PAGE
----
With this wealth of data, the hard part is figuring out how to apply it when building a team and formulating game plans. Per Dean Oliver’s research, the premise is that offensive and defensive eFG% has the most impact on winning. The next most influential stats are TO%, OR% and Free Throw rate. We have heard coaches at all levels talk about taking good shots, eliminating easy shots for the opponent, not turning it over and rebounding the ball. In a nutshell that’s what these stats measure, but in a more intricate and detailed way.
In evaluating the Four Factors for any team, we must remember that being good in these areas does not guarantee wins. It can however be an excellent predictor of success. In addition, while the overall rank of each individual statistic is important, the differential between offensive and defensive numbers can be more indicative of success. We can’t look just at eFG% offense without also comparing that to eFG% defense.
When evaluating the eFG% stats and differential of NCAA teams here are some facts:
- 28 of the top 68 offensive eFG% teams are in the NCAA tournament (41.2%)
- 30 of the top 68 defensive eFG% teams are in the NCAA tournament (44.1%)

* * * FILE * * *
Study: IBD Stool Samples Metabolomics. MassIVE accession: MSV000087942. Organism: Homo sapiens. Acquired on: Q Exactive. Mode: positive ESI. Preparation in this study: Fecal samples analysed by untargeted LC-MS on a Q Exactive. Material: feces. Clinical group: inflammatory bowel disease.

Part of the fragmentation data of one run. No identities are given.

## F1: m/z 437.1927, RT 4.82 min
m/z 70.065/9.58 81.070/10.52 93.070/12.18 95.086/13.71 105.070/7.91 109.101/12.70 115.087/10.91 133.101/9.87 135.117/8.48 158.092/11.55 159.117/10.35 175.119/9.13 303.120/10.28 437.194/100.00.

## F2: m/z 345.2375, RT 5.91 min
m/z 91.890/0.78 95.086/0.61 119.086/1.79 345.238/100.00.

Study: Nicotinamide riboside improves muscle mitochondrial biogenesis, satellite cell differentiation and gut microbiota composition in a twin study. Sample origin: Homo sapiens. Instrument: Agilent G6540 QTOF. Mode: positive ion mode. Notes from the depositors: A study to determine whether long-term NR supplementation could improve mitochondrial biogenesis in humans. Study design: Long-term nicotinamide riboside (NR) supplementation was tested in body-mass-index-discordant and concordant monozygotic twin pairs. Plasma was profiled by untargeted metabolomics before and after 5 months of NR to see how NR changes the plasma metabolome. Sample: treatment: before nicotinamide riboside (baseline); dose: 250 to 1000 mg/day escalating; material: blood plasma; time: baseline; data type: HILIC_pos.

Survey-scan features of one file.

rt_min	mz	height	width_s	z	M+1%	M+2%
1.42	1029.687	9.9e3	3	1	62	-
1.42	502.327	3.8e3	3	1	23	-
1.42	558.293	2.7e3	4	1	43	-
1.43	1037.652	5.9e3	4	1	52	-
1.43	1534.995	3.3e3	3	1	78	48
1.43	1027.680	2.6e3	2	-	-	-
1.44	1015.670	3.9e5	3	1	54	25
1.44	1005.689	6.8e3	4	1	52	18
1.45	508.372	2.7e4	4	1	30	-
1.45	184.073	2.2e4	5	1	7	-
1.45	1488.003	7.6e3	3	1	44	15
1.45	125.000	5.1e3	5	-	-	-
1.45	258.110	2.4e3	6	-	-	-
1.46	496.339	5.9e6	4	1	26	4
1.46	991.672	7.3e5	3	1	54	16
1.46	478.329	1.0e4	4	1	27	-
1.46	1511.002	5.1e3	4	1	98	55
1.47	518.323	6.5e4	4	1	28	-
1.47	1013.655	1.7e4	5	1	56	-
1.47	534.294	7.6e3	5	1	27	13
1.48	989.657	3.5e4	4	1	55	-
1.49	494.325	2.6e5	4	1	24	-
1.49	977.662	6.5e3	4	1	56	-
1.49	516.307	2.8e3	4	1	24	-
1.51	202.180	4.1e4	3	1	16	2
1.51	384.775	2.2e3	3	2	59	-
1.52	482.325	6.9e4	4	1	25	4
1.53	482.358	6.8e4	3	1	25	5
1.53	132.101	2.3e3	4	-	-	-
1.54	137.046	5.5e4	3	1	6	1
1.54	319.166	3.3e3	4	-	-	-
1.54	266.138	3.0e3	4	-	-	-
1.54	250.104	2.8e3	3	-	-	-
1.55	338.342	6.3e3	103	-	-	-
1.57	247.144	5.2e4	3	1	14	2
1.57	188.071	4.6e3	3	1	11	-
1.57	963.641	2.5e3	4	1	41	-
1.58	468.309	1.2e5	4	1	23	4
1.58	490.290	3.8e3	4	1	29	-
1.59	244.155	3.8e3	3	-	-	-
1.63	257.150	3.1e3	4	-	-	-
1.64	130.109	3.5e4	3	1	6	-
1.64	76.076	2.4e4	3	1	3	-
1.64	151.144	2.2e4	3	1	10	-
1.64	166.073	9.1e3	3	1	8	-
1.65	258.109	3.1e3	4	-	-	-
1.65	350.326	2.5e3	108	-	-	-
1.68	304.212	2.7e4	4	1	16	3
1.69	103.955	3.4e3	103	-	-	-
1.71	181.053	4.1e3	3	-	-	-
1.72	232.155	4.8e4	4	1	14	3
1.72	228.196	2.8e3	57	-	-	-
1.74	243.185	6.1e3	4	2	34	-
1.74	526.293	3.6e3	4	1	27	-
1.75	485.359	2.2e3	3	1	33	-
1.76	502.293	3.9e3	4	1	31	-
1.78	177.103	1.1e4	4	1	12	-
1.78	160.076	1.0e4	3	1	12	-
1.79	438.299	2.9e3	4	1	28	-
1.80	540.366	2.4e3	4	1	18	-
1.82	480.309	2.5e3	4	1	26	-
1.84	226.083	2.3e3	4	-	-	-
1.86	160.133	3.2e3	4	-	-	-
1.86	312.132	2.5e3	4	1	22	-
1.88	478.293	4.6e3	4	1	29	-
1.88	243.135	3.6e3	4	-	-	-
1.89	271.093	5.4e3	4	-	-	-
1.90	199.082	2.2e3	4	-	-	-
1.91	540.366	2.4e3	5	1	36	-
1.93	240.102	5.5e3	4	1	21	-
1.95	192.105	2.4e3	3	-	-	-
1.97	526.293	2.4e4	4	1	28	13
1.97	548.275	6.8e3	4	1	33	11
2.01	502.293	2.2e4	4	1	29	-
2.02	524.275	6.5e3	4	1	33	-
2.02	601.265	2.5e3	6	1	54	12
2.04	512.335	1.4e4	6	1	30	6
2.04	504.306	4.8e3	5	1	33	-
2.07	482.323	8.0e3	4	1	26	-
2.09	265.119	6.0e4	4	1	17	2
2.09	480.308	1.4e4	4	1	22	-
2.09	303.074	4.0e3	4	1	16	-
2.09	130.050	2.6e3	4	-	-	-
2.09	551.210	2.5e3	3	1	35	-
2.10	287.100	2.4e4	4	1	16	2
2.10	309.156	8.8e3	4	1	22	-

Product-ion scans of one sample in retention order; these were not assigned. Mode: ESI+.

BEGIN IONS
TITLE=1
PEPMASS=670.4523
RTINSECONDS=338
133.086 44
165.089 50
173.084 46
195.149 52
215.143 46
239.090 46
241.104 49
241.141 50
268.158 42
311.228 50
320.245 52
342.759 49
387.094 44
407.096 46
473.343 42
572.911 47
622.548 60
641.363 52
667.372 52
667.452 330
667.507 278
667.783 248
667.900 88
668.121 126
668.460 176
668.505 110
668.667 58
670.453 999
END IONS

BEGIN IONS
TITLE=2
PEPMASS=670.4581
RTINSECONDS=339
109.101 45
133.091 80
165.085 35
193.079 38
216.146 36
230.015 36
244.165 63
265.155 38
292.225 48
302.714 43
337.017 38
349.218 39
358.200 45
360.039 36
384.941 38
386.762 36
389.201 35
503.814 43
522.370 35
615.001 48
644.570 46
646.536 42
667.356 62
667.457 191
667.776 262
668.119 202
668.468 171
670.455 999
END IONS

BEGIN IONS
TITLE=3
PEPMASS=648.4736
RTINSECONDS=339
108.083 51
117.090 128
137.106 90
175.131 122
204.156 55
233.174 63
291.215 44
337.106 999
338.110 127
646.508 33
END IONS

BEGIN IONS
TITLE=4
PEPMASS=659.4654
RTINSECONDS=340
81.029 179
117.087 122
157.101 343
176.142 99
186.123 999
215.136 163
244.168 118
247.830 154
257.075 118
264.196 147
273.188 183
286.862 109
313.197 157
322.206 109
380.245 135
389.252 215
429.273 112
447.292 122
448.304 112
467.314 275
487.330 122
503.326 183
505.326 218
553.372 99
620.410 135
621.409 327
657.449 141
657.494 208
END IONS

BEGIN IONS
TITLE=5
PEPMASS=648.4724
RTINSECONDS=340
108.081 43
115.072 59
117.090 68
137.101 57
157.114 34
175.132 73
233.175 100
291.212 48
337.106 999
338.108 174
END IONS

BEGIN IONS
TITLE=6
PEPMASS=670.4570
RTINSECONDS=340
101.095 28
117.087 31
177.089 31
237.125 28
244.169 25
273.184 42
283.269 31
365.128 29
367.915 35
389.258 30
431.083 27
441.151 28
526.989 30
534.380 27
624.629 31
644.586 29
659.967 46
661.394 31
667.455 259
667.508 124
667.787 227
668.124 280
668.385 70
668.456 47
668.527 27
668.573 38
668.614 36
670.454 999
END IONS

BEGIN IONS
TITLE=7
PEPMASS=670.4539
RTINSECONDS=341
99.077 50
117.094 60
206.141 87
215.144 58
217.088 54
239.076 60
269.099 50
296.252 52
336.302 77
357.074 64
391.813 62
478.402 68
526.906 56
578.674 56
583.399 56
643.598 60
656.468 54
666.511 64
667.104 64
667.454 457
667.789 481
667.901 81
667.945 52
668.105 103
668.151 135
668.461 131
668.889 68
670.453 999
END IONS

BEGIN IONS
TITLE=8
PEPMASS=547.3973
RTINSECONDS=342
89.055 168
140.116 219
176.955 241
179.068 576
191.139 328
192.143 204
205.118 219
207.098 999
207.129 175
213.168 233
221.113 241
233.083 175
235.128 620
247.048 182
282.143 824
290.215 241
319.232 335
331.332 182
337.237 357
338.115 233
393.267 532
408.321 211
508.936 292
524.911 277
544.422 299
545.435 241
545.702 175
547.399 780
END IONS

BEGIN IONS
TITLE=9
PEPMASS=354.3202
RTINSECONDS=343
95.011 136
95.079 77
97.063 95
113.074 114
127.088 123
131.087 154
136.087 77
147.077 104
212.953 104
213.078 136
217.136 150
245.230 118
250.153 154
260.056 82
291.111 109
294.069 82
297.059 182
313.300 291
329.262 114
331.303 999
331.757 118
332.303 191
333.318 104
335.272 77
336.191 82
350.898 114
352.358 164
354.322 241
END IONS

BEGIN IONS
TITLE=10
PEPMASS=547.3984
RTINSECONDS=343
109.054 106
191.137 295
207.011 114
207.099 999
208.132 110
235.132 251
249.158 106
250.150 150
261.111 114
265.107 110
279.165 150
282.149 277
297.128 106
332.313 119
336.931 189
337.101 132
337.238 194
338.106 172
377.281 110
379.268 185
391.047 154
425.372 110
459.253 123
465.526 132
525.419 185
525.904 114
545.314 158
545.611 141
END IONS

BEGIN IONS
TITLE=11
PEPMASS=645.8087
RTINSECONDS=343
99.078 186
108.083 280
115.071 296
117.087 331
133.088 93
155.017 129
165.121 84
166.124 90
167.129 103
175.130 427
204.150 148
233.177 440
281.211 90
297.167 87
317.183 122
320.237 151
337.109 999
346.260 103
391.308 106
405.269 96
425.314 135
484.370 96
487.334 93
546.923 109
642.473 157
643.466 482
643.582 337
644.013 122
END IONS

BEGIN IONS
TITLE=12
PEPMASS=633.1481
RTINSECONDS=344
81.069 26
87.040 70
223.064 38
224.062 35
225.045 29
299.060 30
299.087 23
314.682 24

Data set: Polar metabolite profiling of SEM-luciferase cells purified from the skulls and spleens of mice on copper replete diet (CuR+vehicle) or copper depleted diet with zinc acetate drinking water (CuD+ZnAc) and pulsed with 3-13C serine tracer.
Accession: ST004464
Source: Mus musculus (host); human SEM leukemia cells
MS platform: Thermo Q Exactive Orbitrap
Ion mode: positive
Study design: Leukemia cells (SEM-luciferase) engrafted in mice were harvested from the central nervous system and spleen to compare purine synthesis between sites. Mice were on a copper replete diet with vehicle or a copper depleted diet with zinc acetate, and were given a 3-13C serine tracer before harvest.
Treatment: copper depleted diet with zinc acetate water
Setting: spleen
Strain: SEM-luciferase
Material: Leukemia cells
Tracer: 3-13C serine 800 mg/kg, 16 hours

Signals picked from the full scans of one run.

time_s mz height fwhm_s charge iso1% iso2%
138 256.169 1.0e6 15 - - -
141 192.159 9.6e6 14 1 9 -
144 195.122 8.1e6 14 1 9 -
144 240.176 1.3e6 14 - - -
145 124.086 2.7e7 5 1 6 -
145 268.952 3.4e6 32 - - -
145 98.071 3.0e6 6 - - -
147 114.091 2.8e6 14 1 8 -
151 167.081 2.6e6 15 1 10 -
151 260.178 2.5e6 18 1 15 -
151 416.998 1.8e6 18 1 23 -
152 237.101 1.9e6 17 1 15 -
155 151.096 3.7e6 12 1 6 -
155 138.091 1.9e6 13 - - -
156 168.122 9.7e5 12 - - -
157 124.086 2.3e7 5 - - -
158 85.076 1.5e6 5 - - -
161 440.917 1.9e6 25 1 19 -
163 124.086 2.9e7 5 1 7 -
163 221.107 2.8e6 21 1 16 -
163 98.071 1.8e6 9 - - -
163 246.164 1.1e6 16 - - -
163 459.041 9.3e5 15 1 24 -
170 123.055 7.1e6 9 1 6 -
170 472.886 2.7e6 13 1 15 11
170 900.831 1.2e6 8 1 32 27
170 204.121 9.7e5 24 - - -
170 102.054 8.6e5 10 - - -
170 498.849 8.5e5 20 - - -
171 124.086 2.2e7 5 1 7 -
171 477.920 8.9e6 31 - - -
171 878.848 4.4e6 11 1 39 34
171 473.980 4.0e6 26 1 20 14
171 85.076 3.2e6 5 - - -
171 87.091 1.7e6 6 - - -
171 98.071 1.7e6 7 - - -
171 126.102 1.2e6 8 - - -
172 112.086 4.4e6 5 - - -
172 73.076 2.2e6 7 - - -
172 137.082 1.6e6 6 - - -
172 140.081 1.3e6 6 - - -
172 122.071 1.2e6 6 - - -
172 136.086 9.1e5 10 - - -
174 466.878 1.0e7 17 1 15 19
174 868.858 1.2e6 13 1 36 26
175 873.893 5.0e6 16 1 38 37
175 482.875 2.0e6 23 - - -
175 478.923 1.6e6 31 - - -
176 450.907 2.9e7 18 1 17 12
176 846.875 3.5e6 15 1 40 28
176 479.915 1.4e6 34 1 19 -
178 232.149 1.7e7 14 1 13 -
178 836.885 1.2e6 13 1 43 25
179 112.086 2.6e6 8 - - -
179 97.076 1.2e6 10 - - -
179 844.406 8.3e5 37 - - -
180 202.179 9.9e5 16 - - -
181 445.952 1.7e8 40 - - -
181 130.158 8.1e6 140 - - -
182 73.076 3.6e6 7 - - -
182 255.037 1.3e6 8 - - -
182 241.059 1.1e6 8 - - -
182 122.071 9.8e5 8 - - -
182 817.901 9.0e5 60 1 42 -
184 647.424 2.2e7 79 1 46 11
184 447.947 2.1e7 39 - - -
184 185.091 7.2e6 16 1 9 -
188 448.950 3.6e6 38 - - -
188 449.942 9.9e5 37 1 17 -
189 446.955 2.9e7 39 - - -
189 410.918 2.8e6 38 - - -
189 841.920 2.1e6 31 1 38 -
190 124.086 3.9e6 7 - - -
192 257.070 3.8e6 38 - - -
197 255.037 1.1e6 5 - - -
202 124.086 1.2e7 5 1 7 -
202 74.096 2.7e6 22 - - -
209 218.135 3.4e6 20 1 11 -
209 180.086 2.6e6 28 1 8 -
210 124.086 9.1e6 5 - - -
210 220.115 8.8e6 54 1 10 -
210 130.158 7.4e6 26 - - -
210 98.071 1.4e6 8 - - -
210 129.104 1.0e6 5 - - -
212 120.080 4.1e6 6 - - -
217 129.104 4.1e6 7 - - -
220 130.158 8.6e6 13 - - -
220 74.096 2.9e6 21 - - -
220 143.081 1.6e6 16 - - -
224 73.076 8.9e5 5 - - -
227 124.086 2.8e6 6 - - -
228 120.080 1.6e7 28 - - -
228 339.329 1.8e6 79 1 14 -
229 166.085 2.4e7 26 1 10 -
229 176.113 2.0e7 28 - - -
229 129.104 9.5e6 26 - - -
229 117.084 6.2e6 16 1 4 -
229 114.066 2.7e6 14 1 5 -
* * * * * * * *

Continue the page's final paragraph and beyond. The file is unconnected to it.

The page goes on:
- 39 of the top 68 differential teams (off eFG% - def eFG%) are in the NCAA tournament (57.4%)
- 6 of the 68 team NCAA field had a negative eFG% differential
The fact that jumped out to me was the last one in regards to the NCAA field only having six teams with negative eFG% in the tournament. When you look deeper, it gets even more interesting. The teams in the negative were Colorado, Providence, Milwaukee, Wofford, Mount St. Mary’s and Cal Poly. Out of those 6 only two, Colorado & Providence (bubble team), would have made the tournament without being an automatic qualifier. The interesting statistic for both of those schools is that they both have very positive OR% differential: Colorado +7.9 and Providence +4.7. One could argue that they make up for the eFG% disparity by consistently winning the battle of the back boards.
Out of curiosity I also looked back at the NCAA fields for 2013 and 2012. In the NCAA field for 2013, only Illinois and James Madison had negative eFG% differentials. While both of these teams had slight negatives in rebounding differential, they both had positive TO% differentials: Illinois +4.3 and James Madison +3.9. Back in 2012, the field contained six teams with negative eFG%: Southern Miss, West Virginia, Loyola MD, Detroit, Lamar and W Kentucky. Only two of these teams, Southern Miss and West Virginia, were at large bids. Similar to 2014 they both have high positive OR% differentials: Southern Miss +7.5 and West Virginia +10.5.
So in conclusion, eFG% differential does not guarantee enough success to make the NCAA field, it is highly unlikely to have a negative differential and make it in. If your team doesn’t consistently win the eFG% stat, you better be able to rebound at a high rate or take care of the ball. Regardless of the stats, you can always make a run in the conference tournament to go dancing!